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(AP Photo/Markus Schreiber) In Virginia, at least one town’s trying to educate kids about racism.
Via a Freedom of Information Act request, advocacy group Parents Defending Education recently obtained emails between Amazon and Arlington Public Schools.
According to documents, in February, Amazon contacted the district as part of a donation effort by its NeighborGood program.
From the initiative’s website : NeighborGood is a not-for-profit corporation that mobilizes, empowers, and resources neighborhoods financially and/or organizationally to start initiatives that benefit the schools and/or communities to which they belong. We help identify the biggest community needs and helps connect those needs to particular neighborhoods who can help. As part of the retail giant’s Black History Month measures, Amazon Public Relations Manager Justin Grayson wrote the following to Arlington Public Schools Director of Communications Frank Bellavia: “Amazon Logistics will be delivering smiles to educational institutions and nonprofit organizations that empower Black voices and serve Black communities. Through Amazon’s NeighborGood program, we have committed to donating $100,000 to a select group of recipients in Atlanta, Georgia; Arlington, Virginia; Houston, Texas; and Nashville, Tennessee.” The email indicated Amazon would contribute “items from Black-owned small businesses and books by Black authors, as well as financial donations that support the company’s efforts to invest in education and technology by providing devices to students and families in historically underserved communities.”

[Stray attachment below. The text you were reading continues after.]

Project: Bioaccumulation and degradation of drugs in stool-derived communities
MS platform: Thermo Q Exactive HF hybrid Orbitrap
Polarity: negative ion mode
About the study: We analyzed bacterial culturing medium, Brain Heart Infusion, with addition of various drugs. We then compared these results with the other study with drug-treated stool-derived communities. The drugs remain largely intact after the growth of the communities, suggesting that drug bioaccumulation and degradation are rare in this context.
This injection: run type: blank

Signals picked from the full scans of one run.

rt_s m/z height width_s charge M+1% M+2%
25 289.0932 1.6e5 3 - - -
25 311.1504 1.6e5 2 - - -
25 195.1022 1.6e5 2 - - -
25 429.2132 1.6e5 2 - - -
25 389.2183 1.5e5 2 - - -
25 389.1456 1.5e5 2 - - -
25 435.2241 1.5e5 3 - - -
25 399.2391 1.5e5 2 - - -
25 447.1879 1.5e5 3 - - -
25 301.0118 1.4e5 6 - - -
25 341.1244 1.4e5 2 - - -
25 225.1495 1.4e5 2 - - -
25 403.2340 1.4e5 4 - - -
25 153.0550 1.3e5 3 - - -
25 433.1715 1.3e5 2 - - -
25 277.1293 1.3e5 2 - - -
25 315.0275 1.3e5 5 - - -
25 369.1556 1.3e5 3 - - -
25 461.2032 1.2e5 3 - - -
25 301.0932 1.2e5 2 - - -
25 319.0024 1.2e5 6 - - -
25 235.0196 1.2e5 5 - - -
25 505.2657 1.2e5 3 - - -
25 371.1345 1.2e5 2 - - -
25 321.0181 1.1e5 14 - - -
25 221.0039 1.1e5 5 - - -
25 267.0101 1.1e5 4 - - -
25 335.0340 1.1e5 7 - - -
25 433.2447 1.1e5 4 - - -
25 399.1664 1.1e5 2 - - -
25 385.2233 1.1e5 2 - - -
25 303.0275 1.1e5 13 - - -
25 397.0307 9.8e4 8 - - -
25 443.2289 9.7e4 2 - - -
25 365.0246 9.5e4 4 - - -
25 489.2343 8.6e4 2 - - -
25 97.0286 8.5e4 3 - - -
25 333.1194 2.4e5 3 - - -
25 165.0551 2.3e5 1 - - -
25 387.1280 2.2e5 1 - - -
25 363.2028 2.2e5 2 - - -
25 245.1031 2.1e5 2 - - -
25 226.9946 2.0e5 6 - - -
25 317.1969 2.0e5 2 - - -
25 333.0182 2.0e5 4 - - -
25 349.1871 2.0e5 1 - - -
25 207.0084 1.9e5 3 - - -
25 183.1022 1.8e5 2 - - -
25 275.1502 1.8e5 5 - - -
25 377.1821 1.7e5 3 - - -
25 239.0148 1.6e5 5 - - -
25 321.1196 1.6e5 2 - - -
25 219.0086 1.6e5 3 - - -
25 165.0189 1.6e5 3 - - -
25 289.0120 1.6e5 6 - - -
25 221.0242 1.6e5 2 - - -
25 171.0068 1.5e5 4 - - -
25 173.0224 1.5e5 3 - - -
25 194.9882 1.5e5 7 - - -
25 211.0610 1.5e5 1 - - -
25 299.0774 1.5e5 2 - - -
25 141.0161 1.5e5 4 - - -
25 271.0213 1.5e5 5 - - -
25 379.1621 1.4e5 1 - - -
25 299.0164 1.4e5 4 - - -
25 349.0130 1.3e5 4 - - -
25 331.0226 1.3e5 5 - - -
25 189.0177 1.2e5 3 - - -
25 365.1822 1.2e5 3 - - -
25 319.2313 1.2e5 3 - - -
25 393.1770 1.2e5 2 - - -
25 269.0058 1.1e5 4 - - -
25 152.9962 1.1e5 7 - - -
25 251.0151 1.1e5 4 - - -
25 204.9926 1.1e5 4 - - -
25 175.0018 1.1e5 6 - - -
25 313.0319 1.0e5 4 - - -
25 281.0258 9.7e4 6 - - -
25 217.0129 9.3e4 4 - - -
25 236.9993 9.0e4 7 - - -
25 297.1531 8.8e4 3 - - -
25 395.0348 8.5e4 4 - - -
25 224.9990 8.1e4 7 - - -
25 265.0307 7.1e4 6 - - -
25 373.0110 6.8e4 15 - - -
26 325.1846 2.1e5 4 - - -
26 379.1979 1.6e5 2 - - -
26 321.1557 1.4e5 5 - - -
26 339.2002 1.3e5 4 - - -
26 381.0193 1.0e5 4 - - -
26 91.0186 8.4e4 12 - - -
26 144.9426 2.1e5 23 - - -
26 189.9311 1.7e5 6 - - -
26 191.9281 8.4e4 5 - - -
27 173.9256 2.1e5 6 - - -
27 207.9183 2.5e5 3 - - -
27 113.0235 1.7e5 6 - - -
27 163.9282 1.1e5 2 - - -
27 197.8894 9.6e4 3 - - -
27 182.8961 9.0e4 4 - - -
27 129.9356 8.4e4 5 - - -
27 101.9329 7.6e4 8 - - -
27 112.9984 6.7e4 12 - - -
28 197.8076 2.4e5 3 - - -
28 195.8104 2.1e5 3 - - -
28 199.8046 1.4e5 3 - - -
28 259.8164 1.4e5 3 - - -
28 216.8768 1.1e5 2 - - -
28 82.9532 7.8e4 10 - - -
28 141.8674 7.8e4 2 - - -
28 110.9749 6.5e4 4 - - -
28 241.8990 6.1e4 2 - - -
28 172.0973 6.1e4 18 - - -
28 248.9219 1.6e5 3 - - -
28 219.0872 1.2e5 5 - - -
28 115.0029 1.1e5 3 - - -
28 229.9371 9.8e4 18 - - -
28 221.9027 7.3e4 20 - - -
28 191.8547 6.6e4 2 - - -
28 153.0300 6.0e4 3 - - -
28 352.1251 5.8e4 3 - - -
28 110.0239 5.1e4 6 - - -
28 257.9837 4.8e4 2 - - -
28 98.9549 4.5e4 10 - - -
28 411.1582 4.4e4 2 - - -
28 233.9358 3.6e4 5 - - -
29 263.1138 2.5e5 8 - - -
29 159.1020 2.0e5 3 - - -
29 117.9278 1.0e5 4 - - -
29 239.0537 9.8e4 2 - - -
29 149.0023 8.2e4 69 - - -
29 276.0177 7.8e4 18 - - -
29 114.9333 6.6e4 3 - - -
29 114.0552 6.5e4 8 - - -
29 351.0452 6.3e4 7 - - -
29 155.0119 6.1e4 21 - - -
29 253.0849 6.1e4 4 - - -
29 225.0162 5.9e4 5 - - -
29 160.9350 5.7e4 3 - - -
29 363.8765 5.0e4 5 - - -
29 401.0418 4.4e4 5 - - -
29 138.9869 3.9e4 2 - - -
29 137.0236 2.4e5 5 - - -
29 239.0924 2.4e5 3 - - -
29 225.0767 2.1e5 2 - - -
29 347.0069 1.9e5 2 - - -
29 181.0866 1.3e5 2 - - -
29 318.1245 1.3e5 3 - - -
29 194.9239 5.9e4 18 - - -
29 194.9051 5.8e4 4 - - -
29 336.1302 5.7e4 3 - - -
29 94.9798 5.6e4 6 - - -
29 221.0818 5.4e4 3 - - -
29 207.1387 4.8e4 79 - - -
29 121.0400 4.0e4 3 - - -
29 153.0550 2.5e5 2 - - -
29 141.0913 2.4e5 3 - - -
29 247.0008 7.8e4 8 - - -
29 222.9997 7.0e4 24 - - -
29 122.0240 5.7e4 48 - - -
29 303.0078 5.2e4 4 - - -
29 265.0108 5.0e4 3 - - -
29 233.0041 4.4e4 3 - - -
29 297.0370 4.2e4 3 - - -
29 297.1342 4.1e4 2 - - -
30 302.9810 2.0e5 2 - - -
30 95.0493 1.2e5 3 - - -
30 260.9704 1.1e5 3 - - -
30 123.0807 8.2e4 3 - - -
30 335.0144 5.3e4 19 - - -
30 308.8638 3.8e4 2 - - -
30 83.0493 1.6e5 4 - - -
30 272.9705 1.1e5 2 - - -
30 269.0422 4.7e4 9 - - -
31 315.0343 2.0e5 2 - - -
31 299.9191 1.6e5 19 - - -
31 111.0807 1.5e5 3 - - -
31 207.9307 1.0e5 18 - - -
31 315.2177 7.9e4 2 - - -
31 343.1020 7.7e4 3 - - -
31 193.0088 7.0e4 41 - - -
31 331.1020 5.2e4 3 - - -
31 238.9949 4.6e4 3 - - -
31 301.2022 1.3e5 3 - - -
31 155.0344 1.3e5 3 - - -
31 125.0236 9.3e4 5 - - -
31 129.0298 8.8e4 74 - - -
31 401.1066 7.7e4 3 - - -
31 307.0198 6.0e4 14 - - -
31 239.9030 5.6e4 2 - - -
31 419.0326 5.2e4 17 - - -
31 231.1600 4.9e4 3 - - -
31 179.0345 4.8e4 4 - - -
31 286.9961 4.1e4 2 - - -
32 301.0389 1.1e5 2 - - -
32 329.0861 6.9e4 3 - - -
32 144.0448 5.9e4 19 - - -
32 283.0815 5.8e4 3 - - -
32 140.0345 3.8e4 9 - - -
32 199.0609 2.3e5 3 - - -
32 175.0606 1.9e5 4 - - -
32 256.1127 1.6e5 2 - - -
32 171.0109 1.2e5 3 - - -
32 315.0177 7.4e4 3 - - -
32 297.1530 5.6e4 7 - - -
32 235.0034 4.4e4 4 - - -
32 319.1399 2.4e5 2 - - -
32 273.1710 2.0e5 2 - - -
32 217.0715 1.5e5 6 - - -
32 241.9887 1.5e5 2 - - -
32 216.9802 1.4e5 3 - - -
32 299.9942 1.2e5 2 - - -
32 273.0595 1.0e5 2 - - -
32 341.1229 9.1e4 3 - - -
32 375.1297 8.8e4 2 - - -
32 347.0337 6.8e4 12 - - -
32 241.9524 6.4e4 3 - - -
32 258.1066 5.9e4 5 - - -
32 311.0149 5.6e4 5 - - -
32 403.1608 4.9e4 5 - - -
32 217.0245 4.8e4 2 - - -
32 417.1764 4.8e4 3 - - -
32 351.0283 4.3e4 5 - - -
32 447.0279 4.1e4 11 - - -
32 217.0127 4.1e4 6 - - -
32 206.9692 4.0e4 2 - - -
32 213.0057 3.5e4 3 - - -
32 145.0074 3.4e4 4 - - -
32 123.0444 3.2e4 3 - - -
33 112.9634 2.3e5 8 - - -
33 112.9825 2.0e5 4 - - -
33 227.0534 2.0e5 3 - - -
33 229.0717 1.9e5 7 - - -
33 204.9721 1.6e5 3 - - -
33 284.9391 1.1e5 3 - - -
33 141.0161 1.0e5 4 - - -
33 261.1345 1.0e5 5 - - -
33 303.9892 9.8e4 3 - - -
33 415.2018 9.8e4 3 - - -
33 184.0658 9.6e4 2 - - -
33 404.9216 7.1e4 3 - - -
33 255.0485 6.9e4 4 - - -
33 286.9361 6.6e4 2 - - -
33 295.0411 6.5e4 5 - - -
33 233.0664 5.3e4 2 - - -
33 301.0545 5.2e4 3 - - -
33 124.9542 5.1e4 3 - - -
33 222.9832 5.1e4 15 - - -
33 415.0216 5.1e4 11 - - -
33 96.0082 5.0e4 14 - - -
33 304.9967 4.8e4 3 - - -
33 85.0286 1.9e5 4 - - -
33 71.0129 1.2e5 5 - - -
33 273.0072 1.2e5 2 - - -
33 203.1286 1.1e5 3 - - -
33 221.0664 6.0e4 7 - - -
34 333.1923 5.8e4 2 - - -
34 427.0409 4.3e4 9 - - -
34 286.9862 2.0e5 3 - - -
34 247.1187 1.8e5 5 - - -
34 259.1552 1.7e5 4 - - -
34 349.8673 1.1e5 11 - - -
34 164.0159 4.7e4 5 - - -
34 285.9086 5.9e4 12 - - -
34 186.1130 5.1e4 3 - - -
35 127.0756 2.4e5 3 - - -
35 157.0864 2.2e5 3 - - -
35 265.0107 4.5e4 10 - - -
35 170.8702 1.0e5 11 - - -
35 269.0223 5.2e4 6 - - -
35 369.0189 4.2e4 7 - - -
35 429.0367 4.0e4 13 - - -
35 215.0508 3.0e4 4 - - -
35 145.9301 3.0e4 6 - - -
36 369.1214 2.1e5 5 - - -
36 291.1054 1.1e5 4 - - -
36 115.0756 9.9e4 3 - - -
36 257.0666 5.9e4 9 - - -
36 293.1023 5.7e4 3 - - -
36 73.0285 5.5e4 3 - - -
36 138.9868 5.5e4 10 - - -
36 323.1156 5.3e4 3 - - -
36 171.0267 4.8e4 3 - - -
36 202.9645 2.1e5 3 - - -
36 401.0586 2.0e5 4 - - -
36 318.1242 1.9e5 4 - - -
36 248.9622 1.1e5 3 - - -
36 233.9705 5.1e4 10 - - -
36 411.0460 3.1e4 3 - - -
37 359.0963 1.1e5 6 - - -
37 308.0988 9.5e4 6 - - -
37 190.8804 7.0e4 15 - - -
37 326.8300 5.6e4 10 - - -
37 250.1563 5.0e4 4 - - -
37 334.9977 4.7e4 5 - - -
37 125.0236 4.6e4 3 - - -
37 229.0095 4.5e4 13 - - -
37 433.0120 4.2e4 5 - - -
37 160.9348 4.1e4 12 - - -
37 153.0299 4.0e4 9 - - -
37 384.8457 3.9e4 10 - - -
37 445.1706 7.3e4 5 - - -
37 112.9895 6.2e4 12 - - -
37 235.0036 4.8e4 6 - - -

Justin went on to explain that, in the past, Amazon had “donated kindles, laptops, school supplies, robotics equipment.”
He relayed he’d “work to ID the best options” once the “appropriate parties” were reached.
Justin also explained the company was “looking for a school that serves a large population of Black students and families.”
Also attractive: schools “located in an historically underserved community,” comprised of students “interested in the arts or innovation,” and having “specific other needs related to student access to technology and devices.”
Kindles may have been good, but Arlington Public Schools Director of Diversity and Inclusion Arron Gregory wrote back with the following request: “I corresponded with our library services, and this opportunity is so timely. Library services just spoke to Wakefield about trying to purchase the book Stamped: Racism, Antiracism, and You, […]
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